“The thing about Col. Hadden is he’s always positive, he doesn’t complain, he doesn’t gripe, he figures out a way to get things done,” added Superintendent Mitch Downey. “He never wants any attention given to him. He’s one of the most humble people I know. He’s an inspiration to me because of his attitude and everyday how he goes about the tasks and things he’s trying to accomplish. I just think he’s incredible and we are tremendously blessed to have him everyday and he deserves to get every ounce of recognition that he gets.” 

With Hadden at the helm, Rowland and Downey are quick to attest that he has transformed the Transportation department, seeking grants and ways to achieve efficiencies. Rather than looking in the rearview mirror, he is always looking and thinking forward.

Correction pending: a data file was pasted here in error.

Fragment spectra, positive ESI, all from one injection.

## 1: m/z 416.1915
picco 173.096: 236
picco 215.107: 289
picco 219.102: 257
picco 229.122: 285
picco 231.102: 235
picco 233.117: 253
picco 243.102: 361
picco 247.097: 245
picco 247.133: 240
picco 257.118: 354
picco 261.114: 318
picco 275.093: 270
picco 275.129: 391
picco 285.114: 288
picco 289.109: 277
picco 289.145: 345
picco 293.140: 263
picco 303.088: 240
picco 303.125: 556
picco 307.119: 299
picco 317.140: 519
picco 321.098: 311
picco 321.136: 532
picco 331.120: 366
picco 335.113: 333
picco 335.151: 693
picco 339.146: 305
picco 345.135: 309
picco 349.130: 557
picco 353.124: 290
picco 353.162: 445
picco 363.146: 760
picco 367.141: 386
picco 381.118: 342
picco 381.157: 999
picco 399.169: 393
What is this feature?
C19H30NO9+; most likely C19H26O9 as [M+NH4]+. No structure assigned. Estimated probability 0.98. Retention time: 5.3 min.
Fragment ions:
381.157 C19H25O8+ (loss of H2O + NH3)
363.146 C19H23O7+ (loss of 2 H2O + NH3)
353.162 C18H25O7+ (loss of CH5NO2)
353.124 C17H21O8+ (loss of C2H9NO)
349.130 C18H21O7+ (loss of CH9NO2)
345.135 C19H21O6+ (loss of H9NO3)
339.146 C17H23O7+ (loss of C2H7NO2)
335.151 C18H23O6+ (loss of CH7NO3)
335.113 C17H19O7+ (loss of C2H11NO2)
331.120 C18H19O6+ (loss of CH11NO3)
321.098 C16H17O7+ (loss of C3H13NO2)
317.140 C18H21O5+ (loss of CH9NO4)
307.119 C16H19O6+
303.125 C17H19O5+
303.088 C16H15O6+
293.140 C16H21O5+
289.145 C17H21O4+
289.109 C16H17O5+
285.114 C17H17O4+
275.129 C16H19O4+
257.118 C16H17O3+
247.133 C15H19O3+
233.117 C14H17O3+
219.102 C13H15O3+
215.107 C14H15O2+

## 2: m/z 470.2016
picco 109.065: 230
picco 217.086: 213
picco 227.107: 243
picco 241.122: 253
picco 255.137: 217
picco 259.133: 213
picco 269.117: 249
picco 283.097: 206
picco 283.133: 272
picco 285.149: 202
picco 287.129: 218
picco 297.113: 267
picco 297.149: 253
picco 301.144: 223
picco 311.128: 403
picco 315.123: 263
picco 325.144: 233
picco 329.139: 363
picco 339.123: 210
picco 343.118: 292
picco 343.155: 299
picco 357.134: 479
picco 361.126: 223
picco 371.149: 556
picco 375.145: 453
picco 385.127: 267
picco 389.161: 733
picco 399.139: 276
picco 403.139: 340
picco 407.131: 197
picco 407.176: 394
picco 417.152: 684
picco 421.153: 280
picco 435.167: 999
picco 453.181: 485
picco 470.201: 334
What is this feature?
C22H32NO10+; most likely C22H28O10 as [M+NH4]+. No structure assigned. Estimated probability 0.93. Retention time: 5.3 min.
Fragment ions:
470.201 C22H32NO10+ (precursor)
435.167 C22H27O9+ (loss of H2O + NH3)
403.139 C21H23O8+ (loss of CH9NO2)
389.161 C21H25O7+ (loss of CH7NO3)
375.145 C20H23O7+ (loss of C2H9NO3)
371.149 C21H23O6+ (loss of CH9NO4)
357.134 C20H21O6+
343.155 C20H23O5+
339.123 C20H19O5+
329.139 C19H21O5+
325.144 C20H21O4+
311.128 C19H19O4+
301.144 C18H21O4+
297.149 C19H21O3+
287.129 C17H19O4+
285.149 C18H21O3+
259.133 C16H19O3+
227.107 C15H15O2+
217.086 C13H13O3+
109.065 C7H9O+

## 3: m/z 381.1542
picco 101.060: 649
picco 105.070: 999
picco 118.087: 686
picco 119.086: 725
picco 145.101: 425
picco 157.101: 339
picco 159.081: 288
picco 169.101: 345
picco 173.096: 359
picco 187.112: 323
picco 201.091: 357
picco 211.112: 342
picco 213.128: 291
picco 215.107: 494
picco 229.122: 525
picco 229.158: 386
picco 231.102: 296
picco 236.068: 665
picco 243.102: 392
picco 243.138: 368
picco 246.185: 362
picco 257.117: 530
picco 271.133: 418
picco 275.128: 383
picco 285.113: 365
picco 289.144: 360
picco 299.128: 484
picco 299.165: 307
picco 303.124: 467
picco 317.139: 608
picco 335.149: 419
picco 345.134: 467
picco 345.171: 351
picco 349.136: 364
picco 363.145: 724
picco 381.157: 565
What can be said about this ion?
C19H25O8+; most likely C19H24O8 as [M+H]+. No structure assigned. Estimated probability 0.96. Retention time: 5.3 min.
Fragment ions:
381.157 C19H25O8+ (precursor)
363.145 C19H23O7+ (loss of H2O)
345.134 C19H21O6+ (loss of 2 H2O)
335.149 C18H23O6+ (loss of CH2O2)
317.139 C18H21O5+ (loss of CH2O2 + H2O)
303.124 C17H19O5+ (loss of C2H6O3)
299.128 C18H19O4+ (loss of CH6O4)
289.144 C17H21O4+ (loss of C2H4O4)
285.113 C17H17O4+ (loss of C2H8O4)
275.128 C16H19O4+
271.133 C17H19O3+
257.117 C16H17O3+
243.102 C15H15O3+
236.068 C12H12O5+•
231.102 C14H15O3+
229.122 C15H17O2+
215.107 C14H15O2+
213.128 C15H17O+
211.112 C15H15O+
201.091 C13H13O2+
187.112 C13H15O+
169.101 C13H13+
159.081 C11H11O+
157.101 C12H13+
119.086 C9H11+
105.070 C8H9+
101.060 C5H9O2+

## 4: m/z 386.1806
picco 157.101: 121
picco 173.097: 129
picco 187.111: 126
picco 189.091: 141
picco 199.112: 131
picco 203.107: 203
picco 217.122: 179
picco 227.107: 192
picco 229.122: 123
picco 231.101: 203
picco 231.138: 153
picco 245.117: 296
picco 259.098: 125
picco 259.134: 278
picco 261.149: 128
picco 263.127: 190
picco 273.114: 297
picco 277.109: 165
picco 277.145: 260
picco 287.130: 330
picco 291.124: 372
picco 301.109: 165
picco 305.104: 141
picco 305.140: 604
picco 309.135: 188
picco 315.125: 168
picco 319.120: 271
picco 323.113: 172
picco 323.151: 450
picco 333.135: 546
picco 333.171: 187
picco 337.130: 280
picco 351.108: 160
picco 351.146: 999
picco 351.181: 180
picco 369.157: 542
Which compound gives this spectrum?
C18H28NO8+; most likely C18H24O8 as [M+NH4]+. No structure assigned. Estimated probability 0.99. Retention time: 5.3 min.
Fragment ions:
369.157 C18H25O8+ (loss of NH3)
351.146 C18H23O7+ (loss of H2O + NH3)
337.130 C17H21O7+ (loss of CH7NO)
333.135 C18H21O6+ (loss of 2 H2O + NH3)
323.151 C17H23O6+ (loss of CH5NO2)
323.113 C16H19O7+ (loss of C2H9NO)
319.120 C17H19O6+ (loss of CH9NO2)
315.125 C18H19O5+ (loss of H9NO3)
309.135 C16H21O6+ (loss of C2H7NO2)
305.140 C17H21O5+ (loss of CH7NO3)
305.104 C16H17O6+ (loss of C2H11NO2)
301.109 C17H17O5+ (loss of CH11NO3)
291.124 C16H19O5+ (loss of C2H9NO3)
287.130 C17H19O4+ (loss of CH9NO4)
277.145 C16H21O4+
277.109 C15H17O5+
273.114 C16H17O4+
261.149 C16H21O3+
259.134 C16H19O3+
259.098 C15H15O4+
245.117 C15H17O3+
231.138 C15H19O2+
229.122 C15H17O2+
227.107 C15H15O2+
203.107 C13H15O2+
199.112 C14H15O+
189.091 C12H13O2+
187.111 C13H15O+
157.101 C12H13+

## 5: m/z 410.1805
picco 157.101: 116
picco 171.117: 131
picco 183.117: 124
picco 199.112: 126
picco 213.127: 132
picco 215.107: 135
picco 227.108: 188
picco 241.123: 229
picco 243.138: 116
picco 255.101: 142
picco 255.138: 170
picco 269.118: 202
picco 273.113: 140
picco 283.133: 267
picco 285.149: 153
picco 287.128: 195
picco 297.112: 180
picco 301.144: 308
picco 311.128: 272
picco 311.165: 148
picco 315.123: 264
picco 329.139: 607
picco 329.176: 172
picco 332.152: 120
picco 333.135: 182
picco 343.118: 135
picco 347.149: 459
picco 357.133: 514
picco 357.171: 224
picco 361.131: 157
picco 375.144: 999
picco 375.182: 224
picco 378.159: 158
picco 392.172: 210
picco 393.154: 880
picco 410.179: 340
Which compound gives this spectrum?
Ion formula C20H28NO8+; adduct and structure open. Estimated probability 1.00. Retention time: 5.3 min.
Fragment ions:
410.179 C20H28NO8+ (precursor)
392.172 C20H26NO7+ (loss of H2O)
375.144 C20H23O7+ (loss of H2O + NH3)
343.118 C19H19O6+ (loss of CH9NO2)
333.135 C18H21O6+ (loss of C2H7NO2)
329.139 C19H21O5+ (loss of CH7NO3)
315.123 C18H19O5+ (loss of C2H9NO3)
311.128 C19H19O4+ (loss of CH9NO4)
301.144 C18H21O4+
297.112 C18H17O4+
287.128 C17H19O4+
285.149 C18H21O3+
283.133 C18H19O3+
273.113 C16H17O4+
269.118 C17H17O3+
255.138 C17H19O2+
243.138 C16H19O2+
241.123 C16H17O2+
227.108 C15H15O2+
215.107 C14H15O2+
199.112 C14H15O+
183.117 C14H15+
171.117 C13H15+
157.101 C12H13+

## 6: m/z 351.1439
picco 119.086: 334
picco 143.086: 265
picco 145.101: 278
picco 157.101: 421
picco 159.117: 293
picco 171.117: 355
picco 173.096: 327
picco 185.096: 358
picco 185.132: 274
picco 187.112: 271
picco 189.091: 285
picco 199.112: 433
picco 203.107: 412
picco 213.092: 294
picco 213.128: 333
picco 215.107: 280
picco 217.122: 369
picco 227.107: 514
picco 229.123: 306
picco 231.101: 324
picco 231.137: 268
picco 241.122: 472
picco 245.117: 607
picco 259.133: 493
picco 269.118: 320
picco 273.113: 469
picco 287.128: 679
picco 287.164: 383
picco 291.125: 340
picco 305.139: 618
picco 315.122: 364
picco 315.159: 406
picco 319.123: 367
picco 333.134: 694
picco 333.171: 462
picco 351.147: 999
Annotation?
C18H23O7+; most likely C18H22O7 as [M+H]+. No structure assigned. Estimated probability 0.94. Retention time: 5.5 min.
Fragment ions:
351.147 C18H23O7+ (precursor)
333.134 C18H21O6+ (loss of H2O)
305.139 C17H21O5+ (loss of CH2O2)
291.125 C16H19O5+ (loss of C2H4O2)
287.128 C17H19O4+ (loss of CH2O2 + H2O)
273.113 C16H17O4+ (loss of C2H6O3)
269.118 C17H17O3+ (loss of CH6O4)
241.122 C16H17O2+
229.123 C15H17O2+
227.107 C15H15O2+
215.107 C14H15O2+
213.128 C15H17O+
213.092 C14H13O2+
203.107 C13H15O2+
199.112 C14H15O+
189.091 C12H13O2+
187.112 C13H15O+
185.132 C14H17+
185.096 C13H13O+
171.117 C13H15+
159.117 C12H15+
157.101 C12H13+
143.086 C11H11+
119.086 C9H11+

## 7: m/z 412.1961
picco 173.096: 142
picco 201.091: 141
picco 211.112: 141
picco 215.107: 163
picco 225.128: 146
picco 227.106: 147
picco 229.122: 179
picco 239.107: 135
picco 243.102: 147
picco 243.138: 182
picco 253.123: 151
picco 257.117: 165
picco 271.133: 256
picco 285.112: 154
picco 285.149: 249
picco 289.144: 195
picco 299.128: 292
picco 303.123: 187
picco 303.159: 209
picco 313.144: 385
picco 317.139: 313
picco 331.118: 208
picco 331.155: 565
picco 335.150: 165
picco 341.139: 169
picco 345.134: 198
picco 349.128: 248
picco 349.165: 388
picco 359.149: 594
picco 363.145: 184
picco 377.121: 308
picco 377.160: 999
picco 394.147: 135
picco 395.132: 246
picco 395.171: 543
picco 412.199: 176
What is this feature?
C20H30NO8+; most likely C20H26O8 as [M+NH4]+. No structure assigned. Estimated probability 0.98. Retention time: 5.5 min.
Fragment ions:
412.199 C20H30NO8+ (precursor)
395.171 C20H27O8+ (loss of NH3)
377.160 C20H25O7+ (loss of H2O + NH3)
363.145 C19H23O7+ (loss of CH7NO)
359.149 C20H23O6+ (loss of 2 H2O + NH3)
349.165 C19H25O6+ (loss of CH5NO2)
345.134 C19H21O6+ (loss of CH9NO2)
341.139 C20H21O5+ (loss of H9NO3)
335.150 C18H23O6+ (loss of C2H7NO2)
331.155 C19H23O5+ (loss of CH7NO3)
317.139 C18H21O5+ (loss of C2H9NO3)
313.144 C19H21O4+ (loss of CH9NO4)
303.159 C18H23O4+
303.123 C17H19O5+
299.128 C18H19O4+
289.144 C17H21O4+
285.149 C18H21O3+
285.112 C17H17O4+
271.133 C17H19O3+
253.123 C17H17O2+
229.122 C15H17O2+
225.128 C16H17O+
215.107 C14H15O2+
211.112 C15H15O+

Bossier Schools and award sponsor Bossier Federal Credit Union are proud to name Col. Hadden as the first Gold Star recipient of the 2020-21 year, although he is quick to give credit where he says the real credit is due. 

“I appreciate the operators submitting this nomination, but this is more about what they do to get 13,800 students to school each day with an impressive safety and service record,” Hadden remarked. “It’s also a tribute to our mechanics that are consistently improving maintenance practices, and for a staff that strives each day to become an even more effective and efficient operation.” 


Editor’s note: Know someone who works for Bossier Schools that is deserving of recognition for going above and beyond? Nominate them for the Gold Star award, proudly sponsored for the last nine years by Bossier Federal Credit Union. Just go to and tell us what sets them apart. 

Posted 9/24/20

BPSB logoStarting Monday, September 14 all Bossier Parish middle school students on the A/B hybrid schedule will transition to daily in-school learning following Governor John Bel Edwards’ announcement that the state is shifting into Phase 3.